0
1
Gini Dietrich

Eight Steps for Getting Buy-In and Managing Change

By: Gini Dietrich | December 13, 2010 | 
30

It’s an interesting time at Arment Dietrich right now. We have the AD team and we have the Project Jack Bauer team and some of us are straddling both. To say I’m doing a great job at leading both teams is being overly nice. And because I’m not doing a great job, it’s something I’ve been thinking a lot about and talking about with individuals on both teams. I’ve come to the conclusion that not only am I not leading both teams effectively, I’m not managing the change of adding a new business effectively.

When most people think about getting buy-in for their ideas, they think about it from the perspective of going to their boss with a great idea and having it shot down. There are plenty of books and articles written about how to present your idea to either your boss or the executive team to get buy-in. I suggest you take some time to read them if you really believe you have an idea and want to get buy-in.

But I’m not talking about that. I’m talking about the change or the idea coming form the top and not getting buy-in. If you’re an employee, think about how frustrating it is when you have an idea that is shot down. If you’re a business leader, have you ever had to institute change that you really believe in, but no one else did? That’s the kind of emotion I want you to feel as you read this.

Now, sometimes my team hates it when I blog about them. I can imagine it’s equal to bloggers writing about their home lives. Sometimes it’s fun and sometimes it sucks. Like really sucks. But the good news is, today I’m not talking about individuals on my team or my team as a whole. I’m talking about me. I’m talking about how I can lead two teams effectively, how I can continue growing Arment Dietrich while we build Project Jack Bauer, and about my role in creating the vision, communicating the change, and being transparent in everything that we do. It’s my job to manage the change and that’s why I’m taking an introspective look.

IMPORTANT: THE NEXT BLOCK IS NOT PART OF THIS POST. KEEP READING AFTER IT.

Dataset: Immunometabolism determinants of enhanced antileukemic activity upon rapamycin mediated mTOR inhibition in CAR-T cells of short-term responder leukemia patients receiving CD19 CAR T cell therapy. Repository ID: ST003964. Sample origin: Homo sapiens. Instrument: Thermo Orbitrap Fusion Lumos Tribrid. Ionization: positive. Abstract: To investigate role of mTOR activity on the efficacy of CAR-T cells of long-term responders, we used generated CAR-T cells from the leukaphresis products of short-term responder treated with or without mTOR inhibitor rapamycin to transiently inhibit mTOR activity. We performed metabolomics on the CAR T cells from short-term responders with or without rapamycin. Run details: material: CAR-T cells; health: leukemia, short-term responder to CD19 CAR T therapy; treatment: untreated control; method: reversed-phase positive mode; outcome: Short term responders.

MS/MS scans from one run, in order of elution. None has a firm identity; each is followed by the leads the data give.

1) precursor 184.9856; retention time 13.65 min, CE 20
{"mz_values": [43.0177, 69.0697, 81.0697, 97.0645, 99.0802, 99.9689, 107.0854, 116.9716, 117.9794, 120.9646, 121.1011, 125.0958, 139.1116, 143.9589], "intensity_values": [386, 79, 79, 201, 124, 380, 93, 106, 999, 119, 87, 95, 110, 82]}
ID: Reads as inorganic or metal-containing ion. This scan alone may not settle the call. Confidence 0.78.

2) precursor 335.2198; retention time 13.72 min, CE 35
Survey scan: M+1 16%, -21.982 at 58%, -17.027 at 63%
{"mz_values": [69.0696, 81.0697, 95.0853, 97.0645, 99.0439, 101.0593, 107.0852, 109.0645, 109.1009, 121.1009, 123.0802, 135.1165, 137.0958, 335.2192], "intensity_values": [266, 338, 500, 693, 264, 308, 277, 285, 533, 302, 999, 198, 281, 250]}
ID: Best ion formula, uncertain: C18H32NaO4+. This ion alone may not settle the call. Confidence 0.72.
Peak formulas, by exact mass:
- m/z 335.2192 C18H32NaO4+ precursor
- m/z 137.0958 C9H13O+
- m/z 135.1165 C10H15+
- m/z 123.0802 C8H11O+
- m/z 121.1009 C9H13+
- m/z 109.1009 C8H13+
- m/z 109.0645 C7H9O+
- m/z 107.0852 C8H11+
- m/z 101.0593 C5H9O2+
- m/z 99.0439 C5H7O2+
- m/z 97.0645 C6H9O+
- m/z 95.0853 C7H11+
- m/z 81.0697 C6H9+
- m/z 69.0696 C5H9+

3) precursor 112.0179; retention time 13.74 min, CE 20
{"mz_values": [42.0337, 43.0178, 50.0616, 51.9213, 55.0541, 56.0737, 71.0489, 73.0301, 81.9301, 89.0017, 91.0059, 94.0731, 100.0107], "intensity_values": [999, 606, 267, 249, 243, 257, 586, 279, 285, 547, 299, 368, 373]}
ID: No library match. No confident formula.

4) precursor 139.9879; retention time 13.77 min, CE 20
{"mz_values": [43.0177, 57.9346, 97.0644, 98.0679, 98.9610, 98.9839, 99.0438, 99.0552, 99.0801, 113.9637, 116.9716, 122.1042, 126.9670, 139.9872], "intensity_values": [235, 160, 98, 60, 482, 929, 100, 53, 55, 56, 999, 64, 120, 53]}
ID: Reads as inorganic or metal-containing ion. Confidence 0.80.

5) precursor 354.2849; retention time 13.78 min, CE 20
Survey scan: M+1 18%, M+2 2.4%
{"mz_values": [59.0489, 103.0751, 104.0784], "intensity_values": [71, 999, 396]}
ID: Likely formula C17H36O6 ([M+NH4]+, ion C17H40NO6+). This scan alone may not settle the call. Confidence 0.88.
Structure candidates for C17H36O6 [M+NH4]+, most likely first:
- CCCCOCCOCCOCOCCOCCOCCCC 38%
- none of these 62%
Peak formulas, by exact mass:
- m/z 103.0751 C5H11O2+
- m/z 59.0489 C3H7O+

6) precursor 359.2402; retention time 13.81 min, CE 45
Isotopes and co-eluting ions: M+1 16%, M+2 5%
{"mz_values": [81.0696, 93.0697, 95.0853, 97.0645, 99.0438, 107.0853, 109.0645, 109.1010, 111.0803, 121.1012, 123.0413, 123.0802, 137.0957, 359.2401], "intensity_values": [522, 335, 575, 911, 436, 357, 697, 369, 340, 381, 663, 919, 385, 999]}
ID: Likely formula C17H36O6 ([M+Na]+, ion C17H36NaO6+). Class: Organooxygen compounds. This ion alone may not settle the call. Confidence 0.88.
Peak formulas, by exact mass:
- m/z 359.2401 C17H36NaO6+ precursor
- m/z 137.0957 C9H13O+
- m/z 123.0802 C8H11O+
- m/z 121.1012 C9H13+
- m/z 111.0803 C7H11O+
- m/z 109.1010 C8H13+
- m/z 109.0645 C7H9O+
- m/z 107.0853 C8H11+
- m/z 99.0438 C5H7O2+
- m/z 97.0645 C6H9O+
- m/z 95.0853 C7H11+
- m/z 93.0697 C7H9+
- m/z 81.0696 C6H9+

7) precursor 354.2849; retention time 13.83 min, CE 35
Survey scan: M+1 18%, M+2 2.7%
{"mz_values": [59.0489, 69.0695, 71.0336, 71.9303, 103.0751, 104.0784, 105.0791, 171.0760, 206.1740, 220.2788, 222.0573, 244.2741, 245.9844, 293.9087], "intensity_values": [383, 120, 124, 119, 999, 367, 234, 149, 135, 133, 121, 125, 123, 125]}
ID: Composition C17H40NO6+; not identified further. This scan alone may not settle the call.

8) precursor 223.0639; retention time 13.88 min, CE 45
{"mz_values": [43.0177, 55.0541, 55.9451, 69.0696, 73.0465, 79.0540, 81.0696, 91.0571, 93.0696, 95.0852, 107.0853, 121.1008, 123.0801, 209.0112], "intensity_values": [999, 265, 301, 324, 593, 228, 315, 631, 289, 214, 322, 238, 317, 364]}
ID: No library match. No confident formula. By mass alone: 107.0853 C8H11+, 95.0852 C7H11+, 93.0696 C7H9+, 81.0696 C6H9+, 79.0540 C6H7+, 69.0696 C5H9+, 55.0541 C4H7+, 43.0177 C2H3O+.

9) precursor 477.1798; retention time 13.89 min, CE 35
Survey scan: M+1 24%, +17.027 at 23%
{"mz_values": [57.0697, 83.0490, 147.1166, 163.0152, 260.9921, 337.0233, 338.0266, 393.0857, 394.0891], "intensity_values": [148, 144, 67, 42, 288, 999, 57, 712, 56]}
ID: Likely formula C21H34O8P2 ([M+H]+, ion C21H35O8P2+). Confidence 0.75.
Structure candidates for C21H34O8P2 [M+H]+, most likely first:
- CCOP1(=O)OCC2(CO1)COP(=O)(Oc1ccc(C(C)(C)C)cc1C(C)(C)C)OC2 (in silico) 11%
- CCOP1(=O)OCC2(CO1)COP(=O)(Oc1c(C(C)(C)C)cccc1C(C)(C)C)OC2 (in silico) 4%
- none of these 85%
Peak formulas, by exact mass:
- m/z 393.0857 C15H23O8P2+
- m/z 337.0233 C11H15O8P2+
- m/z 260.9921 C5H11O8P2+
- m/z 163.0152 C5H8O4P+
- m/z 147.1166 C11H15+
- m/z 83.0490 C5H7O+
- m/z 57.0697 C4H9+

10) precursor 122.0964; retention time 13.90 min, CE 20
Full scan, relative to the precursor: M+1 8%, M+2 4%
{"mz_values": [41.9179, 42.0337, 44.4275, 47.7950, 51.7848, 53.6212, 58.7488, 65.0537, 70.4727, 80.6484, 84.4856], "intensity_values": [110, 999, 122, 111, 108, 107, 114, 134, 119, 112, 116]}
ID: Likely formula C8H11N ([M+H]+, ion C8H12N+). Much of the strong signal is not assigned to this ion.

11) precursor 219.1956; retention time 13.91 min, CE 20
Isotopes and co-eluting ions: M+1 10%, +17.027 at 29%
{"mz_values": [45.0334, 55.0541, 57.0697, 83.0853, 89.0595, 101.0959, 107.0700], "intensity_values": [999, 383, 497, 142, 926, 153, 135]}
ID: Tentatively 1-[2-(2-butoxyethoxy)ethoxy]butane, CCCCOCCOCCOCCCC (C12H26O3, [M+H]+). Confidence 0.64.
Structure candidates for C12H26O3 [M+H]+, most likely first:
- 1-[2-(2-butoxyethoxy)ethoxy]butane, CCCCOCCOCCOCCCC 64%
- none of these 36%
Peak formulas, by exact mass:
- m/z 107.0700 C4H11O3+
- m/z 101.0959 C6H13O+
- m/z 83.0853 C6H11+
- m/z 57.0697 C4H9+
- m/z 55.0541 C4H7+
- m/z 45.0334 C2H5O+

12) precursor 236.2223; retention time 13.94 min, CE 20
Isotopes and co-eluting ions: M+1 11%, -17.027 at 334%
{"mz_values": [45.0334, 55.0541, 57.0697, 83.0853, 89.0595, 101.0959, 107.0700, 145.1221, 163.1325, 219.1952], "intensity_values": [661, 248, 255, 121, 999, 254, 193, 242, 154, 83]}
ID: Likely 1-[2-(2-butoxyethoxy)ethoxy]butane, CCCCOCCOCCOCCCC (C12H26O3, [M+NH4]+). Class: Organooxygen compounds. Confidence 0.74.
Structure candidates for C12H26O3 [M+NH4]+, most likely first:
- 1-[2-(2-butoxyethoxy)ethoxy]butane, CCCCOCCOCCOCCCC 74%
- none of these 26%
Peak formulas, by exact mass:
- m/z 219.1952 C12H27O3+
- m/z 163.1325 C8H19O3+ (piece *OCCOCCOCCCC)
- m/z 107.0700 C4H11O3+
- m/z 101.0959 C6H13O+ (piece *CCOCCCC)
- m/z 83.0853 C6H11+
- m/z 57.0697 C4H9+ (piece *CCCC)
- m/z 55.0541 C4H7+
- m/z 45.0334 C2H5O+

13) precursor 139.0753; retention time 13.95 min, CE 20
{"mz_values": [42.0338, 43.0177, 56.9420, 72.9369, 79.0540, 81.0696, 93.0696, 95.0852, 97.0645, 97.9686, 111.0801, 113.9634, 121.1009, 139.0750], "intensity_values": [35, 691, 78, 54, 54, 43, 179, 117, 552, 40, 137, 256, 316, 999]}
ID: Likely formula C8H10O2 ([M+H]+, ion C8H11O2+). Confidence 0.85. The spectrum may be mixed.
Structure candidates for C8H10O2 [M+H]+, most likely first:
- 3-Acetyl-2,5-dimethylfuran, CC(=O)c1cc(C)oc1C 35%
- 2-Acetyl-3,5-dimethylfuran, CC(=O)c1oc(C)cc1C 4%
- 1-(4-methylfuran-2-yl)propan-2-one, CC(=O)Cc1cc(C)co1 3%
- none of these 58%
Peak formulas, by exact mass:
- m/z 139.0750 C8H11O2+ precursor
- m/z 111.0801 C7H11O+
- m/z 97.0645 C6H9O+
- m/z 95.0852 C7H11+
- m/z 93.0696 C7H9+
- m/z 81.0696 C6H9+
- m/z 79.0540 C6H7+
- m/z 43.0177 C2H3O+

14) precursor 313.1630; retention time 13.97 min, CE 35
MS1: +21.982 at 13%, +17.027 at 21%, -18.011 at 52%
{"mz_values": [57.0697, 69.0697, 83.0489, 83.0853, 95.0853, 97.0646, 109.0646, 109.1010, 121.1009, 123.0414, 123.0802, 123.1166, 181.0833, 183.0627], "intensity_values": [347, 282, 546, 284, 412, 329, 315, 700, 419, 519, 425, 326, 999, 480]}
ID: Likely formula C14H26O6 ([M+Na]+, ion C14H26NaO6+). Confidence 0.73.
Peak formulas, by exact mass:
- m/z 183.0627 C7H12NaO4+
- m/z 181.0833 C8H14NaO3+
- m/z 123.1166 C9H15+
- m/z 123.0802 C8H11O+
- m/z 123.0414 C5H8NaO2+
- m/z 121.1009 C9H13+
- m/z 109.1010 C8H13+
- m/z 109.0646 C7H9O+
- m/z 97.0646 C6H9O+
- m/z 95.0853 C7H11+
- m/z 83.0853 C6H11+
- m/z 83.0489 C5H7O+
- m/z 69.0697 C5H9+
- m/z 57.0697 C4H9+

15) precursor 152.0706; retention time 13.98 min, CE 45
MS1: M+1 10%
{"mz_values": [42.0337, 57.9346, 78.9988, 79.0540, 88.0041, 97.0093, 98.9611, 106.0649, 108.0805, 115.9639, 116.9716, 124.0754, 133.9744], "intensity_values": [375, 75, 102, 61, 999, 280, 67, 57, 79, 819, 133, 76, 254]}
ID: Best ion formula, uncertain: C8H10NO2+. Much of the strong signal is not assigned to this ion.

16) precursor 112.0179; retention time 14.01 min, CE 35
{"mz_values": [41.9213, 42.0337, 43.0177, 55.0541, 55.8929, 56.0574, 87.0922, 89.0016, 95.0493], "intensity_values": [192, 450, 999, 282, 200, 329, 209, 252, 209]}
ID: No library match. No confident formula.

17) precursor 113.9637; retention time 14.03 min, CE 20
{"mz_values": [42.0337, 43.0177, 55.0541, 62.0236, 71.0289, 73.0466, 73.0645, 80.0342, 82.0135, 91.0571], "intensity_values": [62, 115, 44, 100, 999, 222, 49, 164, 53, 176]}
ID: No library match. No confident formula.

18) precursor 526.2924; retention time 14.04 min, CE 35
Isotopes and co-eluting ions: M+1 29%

Lots and lots and lots of business leaders (and the books and articles I keep reading) tell me that change is good and, that if there is push-back, I’m doing something right. But let me tell you something. Just like when you have a great idea that is shot down, not having buy-in from your team is not fun. Even if it does mean the change is about to be made and buy-in is about to occur (which is what the experts say happen – first there is dissent and then there is buy-in).

This past weekend, I was doing some additional reading (remember I read, reflect, and then act … sometimes practicing on my team until I get it right) and I found Leading Change: Why Transformation Efforts Fail. In the article, they cover eight steps for getting buy-in and managing change.